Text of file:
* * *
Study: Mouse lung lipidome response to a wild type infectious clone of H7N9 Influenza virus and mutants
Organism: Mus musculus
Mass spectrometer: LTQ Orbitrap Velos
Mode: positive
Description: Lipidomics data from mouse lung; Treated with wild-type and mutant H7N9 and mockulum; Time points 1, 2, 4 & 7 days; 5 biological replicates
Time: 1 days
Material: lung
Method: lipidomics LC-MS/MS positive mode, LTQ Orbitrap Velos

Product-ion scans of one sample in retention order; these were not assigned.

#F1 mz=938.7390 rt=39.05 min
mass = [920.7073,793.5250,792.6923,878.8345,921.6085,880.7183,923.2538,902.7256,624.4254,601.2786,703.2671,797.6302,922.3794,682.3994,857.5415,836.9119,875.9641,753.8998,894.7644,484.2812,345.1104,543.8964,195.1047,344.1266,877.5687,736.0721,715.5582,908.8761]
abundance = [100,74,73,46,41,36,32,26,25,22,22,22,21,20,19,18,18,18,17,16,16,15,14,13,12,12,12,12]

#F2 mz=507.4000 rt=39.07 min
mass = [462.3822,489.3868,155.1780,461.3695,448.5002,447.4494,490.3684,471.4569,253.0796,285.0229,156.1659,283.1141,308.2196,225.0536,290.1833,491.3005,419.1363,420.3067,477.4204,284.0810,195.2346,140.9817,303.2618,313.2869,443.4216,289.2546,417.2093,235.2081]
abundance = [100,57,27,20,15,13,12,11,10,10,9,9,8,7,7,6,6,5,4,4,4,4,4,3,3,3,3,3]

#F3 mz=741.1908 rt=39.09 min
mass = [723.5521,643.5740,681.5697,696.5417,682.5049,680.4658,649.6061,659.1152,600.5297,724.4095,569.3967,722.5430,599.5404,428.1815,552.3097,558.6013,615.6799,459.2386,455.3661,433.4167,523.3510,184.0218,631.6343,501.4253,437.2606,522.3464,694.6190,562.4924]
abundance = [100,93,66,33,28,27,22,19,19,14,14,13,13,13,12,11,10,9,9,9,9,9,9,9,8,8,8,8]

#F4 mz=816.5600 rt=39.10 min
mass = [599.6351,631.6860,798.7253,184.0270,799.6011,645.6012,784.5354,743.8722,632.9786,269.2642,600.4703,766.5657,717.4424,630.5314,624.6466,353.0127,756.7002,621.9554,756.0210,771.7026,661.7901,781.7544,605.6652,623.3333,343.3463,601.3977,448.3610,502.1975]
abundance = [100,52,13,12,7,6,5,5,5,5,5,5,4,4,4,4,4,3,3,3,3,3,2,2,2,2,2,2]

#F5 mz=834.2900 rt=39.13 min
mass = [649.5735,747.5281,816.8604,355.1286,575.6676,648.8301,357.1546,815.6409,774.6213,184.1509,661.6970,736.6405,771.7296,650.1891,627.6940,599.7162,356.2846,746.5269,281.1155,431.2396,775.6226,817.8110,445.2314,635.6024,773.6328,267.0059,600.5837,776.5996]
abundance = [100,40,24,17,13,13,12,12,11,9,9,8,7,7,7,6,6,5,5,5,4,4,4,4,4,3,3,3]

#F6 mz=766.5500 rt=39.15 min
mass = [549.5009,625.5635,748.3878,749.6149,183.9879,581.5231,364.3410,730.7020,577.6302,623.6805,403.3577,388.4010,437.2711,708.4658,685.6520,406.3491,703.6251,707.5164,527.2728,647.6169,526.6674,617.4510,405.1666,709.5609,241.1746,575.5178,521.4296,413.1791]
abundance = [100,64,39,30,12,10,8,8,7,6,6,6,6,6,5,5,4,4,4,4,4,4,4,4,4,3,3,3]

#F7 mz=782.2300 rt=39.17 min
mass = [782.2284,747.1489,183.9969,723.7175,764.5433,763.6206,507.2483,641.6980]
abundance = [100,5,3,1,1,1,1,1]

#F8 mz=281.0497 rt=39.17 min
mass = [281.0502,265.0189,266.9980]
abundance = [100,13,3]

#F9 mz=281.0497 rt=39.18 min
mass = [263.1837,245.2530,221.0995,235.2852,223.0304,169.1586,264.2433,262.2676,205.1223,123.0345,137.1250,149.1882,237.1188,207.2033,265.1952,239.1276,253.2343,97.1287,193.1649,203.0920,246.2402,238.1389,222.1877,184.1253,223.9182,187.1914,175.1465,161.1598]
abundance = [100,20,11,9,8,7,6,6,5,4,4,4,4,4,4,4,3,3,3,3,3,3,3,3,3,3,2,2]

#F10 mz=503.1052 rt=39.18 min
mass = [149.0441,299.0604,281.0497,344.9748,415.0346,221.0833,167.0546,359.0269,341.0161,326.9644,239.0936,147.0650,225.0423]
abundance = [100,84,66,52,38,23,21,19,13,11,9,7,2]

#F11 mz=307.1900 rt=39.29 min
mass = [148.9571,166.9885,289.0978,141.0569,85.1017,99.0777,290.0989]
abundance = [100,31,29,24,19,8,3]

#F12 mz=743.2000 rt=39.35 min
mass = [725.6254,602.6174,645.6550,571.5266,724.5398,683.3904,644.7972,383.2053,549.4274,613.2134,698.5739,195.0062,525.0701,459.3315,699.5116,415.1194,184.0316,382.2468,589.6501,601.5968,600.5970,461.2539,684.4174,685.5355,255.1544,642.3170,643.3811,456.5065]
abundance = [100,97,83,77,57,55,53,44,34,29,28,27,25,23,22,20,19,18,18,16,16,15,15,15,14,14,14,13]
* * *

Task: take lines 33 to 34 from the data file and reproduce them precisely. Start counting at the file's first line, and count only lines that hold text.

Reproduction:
abundance = [100,13,3]

#F9 mz=281.0497 rt=39.18 min